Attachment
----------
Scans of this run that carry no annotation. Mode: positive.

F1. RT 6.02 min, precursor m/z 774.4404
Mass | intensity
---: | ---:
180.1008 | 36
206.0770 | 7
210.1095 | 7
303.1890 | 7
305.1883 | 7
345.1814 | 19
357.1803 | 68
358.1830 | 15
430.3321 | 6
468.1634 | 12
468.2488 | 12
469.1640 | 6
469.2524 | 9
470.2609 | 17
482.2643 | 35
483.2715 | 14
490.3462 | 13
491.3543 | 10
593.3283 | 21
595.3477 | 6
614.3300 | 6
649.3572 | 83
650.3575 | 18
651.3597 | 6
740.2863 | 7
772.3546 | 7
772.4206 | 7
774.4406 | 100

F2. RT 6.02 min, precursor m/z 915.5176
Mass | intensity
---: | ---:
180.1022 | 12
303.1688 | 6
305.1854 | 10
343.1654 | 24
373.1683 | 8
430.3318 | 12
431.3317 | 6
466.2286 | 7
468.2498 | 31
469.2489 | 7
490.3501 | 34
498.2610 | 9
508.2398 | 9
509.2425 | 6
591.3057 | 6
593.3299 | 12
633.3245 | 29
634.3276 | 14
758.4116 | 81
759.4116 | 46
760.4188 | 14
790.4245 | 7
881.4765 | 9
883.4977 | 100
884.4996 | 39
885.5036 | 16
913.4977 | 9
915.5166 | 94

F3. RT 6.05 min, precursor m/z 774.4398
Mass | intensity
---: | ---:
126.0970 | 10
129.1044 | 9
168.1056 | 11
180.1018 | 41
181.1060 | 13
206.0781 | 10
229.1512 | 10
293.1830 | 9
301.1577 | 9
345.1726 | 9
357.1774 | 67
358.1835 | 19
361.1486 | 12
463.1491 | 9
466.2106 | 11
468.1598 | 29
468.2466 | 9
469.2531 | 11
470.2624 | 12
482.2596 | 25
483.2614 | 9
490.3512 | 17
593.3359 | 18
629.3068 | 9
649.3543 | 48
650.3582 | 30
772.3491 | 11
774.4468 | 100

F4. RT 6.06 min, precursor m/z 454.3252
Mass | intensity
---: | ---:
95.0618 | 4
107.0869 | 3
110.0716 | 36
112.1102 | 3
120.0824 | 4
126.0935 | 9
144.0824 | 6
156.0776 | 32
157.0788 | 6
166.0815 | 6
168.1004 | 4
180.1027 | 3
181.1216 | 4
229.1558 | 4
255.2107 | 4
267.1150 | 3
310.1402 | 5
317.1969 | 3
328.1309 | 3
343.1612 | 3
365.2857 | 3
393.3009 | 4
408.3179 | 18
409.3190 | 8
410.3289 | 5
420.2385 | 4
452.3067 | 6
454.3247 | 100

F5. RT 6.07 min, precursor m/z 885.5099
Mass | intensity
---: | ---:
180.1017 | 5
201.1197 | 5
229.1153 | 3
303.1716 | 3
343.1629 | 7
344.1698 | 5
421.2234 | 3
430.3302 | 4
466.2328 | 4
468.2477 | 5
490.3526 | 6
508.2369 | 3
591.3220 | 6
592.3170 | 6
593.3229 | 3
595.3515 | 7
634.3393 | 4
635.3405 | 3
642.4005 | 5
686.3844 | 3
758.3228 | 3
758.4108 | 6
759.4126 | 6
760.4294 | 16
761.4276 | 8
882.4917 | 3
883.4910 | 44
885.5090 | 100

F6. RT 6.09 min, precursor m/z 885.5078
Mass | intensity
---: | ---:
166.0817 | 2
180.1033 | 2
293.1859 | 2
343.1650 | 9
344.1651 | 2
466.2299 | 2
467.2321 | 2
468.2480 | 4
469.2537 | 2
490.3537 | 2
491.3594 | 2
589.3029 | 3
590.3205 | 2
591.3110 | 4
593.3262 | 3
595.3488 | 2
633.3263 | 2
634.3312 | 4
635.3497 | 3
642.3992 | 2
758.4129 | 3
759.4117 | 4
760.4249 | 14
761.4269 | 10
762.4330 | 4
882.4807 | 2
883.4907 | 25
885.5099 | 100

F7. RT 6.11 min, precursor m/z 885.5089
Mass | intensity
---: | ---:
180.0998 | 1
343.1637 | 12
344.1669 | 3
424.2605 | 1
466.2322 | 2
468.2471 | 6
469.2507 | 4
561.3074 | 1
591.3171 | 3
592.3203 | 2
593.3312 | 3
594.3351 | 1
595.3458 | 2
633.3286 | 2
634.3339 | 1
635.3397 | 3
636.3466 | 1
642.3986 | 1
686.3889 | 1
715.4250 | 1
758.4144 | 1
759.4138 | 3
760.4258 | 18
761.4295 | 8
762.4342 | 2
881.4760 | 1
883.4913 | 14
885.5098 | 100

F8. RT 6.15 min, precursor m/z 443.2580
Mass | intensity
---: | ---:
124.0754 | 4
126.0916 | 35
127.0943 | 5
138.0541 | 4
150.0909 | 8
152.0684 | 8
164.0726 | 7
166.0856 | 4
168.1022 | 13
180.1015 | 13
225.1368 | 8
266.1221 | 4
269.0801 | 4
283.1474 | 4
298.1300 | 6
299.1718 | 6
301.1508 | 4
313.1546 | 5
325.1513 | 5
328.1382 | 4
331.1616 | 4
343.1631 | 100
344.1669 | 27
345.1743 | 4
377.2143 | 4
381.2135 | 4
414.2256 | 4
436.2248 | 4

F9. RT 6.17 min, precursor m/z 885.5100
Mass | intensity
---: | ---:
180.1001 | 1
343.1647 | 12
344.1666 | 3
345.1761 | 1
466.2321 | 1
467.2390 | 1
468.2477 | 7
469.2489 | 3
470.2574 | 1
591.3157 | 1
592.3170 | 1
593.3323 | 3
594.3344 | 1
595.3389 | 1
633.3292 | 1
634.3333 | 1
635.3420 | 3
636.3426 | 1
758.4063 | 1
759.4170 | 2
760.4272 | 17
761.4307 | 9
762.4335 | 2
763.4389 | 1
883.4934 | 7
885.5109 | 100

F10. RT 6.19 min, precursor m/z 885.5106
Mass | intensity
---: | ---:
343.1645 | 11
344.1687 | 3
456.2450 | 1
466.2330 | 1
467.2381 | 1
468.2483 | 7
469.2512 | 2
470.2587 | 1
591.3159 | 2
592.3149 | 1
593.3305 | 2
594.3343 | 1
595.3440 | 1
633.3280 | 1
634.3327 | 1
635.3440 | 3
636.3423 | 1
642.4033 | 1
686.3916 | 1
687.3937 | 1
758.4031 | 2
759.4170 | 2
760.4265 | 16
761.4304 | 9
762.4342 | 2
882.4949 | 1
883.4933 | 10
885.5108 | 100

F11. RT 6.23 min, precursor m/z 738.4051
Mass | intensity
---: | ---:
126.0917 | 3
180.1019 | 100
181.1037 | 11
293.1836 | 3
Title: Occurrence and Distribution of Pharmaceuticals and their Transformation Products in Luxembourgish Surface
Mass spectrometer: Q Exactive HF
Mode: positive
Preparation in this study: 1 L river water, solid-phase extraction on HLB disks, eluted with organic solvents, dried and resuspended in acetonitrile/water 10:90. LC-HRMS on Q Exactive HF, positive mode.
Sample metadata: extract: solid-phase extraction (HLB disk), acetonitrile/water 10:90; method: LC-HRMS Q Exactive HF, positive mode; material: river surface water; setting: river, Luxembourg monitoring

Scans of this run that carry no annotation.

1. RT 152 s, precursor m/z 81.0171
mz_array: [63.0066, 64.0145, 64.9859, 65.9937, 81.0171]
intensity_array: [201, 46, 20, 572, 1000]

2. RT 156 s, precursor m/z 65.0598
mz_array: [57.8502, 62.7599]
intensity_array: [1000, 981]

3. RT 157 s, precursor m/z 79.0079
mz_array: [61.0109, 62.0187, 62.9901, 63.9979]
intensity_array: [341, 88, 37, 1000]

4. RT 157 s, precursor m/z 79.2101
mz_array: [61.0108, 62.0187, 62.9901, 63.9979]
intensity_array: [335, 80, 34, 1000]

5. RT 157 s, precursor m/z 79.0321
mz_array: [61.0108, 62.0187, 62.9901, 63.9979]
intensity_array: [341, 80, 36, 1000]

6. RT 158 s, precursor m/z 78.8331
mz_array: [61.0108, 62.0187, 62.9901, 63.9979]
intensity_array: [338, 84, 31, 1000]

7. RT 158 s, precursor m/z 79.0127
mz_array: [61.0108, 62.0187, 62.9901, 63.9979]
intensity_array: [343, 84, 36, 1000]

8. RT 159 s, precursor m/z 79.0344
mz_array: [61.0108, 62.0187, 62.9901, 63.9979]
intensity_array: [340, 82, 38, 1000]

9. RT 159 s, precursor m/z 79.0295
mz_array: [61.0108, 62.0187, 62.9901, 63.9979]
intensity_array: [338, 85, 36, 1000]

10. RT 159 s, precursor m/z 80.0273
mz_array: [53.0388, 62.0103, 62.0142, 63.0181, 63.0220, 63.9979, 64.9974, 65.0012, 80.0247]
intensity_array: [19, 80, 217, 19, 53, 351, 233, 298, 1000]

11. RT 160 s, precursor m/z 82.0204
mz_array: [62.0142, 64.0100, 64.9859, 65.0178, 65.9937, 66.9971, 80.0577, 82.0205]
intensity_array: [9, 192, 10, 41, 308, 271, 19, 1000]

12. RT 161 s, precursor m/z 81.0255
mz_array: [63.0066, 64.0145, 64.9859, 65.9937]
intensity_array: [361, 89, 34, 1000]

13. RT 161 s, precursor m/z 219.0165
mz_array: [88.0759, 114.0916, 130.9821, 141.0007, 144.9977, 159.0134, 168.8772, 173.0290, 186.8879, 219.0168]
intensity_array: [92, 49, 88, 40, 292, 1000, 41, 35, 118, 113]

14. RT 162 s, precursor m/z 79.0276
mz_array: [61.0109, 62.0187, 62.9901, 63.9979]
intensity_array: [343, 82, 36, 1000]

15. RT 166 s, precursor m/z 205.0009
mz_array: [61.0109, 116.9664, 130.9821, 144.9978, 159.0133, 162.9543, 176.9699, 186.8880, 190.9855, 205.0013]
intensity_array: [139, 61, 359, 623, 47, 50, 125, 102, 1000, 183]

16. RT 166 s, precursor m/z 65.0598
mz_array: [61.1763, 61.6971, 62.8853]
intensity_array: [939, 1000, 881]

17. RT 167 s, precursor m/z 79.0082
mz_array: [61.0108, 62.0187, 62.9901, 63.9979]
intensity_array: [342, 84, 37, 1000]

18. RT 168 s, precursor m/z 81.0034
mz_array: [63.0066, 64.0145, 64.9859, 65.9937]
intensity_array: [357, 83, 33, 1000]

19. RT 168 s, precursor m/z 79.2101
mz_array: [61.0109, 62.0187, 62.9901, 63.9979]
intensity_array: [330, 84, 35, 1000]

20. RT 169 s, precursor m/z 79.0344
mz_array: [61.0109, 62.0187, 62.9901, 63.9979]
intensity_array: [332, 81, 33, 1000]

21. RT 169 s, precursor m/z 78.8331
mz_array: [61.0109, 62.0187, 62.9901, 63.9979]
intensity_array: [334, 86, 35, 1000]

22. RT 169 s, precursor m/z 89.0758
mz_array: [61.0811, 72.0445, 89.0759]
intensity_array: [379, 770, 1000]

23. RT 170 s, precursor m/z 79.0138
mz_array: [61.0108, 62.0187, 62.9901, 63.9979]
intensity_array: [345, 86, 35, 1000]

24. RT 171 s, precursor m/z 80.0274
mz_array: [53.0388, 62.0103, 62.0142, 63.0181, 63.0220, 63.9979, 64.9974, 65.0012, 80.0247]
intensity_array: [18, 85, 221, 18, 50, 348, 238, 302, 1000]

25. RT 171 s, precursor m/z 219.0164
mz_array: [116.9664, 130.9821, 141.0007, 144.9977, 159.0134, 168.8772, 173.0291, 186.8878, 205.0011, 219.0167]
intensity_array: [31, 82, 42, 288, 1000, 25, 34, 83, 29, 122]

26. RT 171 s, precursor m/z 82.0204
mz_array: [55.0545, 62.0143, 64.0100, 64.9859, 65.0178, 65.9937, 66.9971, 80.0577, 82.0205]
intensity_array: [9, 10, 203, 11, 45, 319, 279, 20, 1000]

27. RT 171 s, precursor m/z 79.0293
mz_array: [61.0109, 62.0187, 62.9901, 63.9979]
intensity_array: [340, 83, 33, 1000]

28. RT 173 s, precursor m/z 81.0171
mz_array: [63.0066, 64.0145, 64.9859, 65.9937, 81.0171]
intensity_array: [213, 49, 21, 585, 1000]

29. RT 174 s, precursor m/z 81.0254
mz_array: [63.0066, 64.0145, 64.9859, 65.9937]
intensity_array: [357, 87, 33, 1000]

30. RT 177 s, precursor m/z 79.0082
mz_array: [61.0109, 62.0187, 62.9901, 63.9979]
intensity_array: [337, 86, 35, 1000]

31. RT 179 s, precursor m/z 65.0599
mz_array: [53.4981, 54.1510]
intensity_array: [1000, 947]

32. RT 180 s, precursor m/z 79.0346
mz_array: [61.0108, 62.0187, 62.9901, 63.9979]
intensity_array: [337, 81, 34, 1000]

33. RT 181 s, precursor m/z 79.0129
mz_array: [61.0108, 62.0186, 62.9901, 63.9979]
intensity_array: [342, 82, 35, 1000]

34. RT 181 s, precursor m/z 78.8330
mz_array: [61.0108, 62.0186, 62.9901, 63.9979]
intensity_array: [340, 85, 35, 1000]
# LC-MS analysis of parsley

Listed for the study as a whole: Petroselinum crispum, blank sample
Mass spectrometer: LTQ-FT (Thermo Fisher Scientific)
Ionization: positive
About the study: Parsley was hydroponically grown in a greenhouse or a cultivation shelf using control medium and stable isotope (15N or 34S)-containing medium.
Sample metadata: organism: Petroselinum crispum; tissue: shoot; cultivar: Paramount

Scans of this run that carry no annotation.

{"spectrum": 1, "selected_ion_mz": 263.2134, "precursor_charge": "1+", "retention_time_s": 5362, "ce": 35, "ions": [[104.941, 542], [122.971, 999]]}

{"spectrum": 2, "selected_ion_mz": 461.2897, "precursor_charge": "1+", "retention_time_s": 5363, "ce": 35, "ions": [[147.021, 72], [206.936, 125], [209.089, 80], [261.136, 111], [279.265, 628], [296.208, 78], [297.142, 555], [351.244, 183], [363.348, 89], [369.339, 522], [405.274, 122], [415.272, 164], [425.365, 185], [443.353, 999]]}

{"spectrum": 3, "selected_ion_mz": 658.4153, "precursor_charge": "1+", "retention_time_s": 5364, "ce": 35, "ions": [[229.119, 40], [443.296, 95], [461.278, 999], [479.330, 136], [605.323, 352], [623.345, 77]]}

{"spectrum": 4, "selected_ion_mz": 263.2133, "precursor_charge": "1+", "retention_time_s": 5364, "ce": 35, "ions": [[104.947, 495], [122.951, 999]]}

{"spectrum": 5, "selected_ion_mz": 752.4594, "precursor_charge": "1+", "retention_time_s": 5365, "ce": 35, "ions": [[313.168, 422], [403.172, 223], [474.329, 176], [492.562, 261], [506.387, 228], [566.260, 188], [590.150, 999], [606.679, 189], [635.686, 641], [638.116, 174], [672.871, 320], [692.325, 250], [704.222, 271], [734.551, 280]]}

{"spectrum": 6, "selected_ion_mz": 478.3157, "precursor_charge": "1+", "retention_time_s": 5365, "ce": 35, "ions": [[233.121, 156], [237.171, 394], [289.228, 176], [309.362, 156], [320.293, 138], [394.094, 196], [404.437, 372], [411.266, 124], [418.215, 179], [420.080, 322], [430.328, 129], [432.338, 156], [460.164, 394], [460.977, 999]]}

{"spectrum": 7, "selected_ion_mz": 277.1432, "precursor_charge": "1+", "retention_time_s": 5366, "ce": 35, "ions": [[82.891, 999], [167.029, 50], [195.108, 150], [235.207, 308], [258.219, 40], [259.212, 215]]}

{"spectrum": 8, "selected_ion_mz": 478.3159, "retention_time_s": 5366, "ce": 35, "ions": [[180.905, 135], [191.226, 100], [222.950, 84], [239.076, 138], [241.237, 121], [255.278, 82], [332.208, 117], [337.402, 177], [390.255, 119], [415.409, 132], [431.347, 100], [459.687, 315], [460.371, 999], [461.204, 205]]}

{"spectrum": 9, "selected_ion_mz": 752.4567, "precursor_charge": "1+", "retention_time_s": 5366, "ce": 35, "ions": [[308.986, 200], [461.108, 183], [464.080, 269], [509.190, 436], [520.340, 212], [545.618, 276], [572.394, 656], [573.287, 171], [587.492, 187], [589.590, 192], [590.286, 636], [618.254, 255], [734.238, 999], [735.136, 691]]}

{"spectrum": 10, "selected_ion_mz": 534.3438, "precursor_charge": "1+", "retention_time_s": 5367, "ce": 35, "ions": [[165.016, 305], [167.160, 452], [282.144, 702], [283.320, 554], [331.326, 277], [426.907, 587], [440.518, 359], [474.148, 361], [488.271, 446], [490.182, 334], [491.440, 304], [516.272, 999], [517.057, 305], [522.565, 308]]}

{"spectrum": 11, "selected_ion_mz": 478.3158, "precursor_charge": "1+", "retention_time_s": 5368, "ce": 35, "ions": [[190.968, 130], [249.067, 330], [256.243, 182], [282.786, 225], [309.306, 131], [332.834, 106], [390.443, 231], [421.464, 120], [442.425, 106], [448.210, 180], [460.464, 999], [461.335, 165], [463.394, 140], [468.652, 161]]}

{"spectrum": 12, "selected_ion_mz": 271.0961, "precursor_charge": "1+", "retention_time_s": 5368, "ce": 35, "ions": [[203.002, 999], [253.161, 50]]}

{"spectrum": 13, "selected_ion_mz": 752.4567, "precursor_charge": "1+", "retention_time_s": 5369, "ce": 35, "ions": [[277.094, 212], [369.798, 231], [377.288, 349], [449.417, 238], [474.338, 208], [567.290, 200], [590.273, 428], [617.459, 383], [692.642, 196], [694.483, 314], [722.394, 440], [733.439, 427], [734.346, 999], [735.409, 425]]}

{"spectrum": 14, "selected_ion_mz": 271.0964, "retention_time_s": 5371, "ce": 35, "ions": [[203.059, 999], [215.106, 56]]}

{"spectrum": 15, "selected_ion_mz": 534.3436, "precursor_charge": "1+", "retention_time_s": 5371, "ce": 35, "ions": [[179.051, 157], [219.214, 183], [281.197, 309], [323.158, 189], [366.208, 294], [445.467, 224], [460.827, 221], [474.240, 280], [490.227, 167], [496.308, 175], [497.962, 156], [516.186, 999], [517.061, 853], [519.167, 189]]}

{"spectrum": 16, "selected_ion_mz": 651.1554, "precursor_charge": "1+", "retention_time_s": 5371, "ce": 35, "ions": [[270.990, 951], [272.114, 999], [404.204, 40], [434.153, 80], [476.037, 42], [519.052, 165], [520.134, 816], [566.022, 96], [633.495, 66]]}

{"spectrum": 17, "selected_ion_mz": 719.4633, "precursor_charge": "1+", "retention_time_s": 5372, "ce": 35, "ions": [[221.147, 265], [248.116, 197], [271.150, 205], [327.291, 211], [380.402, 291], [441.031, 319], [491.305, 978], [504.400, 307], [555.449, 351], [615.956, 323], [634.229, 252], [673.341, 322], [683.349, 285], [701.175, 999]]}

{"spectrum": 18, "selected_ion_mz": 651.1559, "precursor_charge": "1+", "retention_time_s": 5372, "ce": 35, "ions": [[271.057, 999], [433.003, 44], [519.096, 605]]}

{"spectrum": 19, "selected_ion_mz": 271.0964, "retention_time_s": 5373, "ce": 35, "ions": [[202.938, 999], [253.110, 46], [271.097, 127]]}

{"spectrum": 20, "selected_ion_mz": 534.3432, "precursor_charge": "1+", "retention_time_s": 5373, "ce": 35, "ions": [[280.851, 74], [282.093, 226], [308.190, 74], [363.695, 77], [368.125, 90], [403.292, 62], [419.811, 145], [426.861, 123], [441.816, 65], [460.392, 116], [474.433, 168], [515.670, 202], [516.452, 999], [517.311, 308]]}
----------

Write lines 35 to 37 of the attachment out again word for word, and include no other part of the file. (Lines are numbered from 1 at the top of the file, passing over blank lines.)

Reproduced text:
---: | ---:
180.1022 | 12
303.1688 | 6